‘Racist and sexist’ Edinburgh lecturer removed from ‘all academic matters’

‘I have expressed no reprehensible views,’ Neil Thin says

Senior Social Anthropology lecturer Neil Thin has been removed from being ‘involved formally in any academic matters’ at The University of Edinburgh, after accusations by students of “racist and sexist” views influencing his teaching and marking.

This includes marking student assessments and being a personal tutor.

It follows accusations about his “problematic” views expressed online allegedly affecting his teaching, marking, and classroom environment.

After this, a group of third year Social Anthropology students wrote a template for a letter for students to complain to the department about Neil Thin’s alleged behaviour.

The letter prompted Head of Department for Social Anthropology, Lotte Hoek, to commit to “taking action” over his comments and behaviour.

Neil Thin strongly denies any accusations of racism, sexism, and these views impacting his teaching and marking. He told his personal tutees he was “puzzled” by the letter of complaint against him and believed that he had “expressed no reprehensible views, nor have I ever been rude or unkind to any student in my 34-year career here”.


In an email to students he said he had “agreed with Linda McKie our Head of School that I will not for the foreseeable future be able to be involved in any academic activities”.

Addressing the letter, he said “As some of you have already heard, there have been some very serious allegations made online concerning my character  and my views on a variety of social, political, and moral issues. There has also, I am told, been a letter of complaint sent by students to several staff, although I have not seen this. I am of course confident that I have nothing to hide.

For the time being you will I trust appreciate these co-ordinated attacks make it impossible and undesirable for me to teach or mark while the causes of these complaints are investigated.”

He also said he was worried about the possibility “this appalling situation continues into [the] next academic year”.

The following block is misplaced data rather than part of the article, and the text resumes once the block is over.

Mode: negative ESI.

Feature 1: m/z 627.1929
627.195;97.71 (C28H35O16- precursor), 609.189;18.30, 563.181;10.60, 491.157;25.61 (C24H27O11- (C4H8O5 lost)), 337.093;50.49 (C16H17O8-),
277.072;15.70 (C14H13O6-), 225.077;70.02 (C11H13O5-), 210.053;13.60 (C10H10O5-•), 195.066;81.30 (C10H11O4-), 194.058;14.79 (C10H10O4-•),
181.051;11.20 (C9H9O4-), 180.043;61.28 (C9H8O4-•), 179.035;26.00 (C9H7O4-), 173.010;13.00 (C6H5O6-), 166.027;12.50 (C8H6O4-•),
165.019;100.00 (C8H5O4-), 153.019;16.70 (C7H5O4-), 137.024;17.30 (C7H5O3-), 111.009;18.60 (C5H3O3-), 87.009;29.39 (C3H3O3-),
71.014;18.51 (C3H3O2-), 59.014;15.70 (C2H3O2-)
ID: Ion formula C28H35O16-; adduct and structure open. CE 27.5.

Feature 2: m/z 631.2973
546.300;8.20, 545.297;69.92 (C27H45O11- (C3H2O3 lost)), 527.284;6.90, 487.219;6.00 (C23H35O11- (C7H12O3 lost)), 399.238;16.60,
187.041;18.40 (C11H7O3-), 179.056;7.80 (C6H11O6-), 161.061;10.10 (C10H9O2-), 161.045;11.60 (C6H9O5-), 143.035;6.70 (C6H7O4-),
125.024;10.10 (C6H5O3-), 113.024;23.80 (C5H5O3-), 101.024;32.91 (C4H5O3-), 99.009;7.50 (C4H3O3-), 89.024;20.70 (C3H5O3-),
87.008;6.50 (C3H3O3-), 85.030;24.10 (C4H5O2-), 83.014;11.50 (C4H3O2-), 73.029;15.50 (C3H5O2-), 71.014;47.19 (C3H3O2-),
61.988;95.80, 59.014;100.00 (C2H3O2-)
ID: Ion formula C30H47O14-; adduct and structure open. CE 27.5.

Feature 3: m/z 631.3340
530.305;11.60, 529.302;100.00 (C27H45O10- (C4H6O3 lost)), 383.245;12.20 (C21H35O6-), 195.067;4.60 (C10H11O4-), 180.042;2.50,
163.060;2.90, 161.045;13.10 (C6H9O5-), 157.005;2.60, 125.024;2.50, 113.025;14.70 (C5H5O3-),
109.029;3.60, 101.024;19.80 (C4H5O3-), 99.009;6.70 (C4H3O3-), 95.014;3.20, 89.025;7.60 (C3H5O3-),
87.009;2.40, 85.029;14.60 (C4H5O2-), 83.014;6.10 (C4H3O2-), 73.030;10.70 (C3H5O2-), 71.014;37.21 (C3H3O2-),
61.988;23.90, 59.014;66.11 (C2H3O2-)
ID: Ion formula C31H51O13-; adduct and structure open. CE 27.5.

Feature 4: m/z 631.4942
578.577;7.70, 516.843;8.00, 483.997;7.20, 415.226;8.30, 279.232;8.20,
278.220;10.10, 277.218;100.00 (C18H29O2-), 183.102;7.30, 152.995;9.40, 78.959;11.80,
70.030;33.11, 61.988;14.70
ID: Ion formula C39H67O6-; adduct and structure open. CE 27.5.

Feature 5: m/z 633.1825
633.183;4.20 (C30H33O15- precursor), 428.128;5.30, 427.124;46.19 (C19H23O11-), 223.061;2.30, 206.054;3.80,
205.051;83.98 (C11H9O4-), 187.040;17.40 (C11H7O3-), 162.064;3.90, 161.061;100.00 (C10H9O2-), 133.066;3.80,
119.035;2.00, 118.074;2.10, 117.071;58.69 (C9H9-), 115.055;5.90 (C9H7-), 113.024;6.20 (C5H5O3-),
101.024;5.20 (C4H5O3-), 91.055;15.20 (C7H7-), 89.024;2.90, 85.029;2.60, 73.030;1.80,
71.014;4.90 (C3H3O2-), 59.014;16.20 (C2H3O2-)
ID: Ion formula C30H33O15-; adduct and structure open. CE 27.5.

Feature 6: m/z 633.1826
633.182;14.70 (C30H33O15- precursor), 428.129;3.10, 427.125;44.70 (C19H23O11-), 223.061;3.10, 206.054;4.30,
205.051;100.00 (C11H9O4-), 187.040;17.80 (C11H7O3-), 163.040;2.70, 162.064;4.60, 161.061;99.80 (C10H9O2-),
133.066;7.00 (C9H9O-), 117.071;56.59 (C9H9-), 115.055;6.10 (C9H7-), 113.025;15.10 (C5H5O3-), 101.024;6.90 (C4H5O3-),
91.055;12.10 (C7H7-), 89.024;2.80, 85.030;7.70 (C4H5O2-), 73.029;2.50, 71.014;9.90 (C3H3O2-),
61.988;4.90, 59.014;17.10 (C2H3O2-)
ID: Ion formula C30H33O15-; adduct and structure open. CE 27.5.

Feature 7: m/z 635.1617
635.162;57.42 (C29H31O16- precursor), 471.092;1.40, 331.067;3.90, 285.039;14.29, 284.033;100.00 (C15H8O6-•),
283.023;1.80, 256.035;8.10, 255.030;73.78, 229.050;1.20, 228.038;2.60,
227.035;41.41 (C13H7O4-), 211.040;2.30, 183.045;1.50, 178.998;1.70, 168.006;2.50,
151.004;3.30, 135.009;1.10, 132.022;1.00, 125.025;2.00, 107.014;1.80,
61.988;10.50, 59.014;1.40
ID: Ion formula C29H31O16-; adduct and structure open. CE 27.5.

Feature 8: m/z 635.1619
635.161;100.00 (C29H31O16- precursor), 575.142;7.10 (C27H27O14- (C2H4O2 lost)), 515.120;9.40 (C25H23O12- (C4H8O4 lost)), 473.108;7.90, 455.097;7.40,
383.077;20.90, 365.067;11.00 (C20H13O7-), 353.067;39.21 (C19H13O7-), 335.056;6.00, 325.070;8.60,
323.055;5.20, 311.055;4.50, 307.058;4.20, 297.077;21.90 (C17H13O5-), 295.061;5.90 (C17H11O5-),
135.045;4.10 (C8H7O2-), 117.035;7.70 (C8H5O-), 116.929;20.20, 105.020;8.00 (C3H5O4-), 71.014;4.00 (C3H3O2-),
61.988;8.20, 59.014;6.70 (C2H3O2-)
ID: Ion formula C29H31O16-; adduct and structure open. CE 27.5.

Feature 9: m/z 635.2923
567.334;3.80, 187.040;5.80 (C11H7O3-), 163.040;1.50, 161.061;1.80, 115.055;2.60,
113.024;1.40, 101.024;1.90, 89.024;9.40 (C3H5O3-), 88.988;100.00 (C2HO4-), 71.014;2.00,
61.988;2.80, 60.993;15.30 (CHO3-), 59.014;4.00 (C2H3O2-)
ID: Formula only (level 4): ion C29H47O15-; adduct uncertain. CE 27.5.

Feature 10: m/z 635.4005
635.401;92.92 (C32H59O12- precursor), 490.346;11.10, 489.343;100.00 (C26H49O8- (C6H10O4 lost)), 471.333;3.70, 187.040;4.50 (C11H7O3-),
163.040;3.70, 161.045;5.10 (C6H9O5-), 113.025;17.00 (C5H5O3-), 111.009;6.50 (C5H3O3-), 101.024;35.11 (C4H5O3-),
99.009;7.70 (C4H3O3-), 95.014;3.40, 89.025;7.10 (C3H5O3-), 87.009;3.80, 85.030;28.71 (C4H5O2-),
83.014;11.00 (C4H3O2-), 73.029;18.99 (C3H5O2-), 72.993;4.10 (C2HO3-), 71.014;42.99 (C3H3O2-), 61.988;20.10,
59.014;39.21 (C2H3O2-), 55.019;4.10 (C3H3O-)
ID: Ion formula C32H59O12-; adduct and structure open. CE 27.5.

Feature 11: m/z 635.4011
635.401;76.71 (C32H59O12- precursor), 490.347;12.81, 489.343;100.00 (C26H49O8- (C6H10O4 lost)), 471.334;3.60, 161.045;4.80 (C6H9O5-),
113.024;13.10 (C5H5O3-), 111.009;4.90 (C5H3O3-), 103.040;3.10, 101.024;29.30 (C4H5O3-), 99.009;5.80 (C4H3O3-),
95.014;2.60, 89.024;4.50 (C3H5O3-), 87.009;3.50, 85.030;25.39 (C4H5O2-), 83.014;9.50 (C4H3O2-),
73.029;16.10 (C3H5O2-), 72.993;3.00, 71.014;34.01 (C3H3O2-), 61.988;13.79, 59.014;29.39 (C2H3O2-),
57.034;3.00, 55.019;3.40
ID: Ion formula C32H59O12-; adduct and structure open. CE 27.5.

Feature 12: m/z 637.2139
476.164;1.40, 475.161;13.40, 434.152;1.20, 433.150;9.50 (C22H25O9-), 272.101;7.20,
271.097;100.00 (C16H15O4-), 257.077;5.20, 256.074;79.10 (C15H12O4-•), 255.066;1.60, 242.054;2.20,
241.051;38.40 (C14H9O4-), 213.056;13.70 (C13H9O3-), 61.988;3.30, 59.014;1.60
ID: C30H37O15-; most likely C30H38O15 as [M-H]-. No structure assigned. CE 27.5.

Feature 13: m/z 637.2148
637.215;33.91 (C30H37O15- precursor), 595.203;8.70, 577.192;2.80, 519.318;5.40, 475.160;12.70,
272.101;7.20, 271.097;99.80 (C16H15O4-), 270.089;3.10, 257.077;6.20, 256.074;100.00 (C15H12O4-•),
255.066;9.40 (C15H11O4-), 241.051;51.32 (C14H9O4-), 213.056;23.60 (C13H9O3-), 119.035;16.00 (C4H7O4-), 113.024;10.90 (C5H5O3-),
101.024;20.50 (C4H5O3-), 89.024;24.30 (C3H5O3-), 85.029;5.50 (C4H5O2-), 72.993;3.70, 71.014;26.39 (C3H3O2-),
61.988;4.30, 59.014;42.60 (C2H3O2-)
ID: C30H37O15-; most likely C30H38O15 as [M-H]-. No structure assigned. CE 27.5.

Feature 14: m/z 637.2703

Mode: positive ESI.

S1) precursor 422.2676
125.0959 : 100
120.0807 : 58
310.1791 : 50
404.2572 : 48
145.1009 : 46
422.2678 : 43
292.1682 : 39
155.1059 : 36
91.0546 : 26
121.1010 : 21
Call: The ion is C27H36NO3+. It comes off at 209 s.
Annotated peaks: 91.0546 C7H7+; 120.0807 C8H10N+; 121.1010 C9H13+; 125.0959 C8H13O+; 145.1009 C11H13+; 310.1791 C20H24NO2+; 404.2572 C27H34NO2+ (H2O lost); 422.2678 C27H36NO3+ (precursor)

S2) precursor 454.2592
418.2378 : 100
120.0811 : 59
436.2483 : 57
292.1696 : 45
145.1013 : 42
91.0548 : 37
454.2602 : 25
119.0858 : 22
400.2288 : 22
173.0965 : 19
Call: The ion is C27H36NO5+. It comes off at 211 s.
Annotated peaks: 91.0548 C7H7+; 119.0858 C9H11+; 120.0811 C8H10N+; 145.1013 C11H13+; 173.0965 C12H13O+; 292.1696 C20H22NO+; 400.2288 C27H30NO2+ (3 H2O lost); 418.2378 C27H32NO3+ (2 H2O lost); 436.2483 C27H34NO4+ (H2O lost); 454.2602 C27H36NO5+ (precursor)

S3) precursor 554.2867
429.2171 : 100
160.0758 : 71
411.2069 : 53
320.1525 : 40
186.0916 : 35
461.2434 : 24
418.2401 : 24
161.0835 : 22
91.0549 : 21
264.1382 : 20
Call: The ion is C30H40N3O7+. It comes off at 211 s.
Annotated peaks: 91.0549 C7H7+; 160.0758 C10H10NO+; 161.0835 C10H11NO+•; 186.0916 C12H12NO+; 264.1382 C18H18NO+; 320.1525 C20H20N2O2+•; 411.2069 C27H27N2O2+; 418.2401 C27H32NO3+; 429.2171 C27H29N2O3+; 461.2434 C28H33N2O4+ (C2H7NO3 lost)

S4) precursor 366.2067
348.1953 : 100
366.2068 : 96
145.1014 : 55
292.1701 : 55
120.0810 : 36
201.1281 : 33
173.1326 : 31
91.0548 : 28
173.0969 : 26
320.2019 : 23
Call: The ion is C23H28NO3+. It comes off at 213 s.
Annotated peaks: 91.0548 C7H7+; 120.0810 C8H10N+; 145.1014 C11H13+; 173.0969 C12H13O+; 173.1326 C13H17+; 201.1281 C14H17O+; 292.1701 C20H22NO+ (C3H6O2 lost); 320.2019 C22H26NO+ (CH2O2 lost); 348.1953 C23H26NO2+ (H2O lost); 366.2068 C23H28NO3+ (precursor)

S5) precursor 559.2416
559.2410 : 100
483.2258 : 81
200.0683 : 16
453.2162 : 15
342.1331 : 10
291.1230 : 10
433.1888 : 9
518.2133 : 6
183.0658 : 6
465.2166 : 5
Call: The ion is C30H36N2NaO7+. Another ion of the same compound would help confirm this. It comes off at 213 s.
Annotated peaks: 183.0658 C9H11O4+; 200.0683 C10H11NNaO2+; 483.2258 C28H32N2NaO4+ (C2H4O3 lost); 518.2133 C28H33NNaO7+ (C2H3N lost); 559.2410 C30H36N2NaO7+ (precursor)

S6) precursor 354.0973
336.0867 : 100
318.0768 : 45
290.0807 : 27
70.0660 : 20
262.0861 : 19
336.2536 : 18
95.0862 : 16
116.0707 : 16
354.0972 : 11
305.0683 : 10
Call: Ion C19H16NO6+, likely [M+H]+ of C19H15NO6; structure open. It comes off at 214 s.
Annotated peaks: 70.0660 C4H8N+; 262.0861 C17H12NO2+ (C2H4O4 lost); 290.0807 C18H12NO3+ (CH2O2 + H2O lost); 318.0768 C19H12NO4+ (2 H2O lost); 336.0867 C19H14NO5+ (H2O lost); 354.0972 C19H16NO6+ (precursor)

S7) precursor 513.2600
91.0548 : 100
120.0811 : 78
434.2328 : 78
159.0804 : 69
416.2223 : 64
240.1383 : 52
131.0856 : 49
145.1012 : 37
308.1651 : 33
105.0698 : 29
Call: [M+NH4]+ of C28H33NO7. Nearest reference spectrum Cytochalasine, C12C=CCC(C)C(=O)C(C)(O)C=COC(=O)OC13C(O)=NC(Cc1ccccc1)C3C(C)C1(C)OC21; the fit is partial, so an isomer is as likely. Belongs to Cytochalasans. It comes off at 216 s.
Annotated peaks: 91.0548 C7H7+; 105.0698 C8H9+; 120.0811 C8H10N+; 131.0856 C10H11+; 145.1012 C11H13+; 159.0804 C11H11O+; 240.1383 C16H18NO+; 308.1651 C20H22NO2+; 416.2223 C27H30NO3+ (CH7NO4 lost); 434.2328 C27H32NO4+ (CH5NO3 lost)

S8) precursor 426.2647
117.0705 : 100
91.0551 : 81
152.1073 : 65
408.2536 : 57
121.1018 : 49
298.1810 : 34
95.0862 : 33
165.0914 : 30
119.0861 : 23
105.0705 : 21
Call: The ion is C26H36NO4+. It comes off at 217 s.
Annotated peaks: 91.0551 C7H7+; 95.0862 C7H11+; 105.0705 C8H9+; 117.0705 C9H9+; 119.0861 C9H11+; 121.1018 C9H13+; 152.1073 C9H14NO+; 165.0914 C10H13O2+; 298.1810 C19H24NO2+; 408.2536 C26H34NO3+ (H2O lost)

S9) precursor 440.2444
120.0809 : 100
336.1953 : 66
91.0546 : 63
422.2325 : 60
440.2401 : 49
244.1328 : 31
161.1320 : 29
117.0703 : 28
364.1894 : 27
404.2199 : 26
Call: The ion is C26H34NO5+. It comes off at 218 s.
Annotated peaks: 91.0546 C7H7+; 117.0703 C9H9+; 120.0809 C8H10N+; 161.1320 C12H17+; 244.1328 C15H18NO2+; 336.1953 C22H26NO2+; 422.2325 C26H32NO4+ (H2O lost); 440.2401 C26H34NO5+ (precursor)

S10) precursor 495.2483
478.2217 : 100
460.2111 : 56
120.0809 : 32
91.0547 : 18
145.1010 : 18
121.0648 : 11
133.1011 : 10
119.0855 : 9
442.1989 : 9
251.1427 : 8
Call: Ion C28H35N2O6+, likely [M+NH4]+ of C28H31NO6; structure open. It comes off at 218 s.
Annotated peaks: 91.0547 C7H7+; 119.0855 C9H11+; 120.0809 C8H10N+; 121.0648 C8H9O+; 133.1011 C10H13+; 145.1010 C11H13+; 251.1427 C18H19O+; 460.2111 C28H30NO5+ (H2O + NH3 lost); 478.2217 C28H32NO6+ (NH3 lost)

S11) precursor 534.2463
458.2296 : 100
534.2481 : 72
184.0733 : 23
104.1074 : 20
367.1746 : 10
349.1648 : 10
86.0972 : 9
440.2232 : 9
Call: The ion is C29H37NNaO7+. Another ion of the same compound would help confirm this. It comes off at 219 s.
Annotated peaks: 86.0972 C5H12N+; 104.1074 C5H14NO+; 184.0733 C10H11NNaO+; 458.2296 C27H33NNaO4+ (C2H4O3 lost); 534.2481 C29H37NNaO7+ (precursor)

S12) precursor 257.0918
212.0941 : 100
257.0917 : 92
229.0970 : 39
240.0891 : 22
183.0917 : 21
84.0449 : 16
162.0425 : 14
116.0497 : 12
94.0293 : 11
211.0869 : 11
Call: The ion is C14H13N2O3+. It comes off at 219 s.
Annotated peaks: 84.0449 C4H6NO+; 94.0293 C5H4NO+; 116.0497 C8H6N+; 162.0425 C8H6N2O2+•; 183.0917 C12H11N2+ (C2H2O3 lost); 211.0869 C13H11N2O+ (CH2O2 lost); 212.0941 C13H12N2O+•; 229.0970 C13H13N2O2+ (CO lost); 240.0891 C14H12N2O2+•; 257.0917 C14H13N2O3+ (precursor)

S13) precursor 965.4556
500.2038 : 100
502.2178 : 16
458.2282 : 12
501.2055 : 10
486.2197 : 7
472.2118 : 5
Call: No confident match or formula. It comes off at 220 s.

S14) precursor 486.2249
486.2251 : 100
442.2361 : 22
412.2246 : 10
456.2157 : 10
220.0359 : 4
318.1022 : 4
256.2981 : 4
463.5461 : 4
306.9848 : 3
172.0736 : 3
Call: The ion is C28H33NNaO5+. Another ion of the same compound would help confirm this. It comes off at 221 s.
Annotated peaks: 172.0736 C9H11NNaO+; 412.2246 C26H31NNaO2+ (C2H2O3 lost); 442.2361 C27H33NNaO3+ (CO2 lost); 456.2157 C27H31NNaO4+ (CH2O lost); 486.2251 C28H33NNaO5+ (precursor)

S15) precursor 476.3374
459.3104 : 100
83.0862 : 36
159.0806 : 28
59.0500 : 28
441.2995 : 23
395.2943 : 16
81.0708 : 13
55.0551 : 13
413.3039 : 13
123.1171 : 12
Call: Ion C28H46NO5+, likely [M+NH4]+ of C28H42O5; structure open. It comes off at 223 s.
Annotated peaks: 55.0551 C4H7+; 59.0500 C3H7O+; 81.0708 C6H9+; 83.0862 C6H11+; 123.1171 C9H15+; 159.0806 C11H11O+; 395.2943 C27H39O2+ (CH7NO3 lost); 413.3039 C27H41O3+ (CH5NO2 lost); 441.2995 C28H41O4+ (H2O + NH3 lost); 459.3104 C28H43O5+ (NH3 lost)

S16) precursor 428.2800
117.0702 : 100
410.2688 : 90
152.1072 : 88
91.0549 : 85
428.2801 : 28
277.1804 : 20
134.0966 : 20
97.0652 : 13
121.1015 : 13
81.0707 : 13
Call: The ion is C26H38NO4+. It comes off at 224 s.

However, some of his students told The Edinburgh Tab they are not happy with Neil Thin’s response to being removed from all academic matters.

One Social Anthropology student told us “I’m glad that the SPS has taken this seriously and dealt with it in an appropriate manner . I myself am relieved that he isn’t marking my essay anymore

I’m disappointed though, that Neil Thin does not seem to have reflected on how his behaviour as a lecturer, personal tutor, and senior member of staff has affected students. His emails show how he doesn’t respect students feelings and opinions, especially minority students.

Generalising students who have spoken up as unnecessarily “triggered” is harmful and I hope the university will continue to treat this case seriously in the future too.”


On Friday, Neil Thin told The Times  “I think the students looked at my tweets and thought I was ripe for cancellation,” he said. “However, they couldn’t find a bad joke or offensive comment that could sink me.”

This is despite these comments being made after he was removed from all academic matters by mutual agreement with the Head of School for SPS.

He also described students complaining about his views and behaviour as “puritans and a bullying, censorious mob” – with the headline of the article describing them as “puritan bullies”.

However, in response, the third year Social Anthropology course Facebook Messenger group chat has been renamed “puritan bullies” to poke fun at such an accusation.


A spokesman for the University of Edinburgh said “As a University we are strongly committed to upholding the rights to freedom of expression and academic freedom and facilitating an environment where staff and students are able to inquire, study and debate.

“Any complaints received as a result of such matters are treated seriously and are subject to the University’s standard internal procedures. The University may agree temporary arrangements, to support all involved, while any investigation takes place.”

Neil Thin declined to comment.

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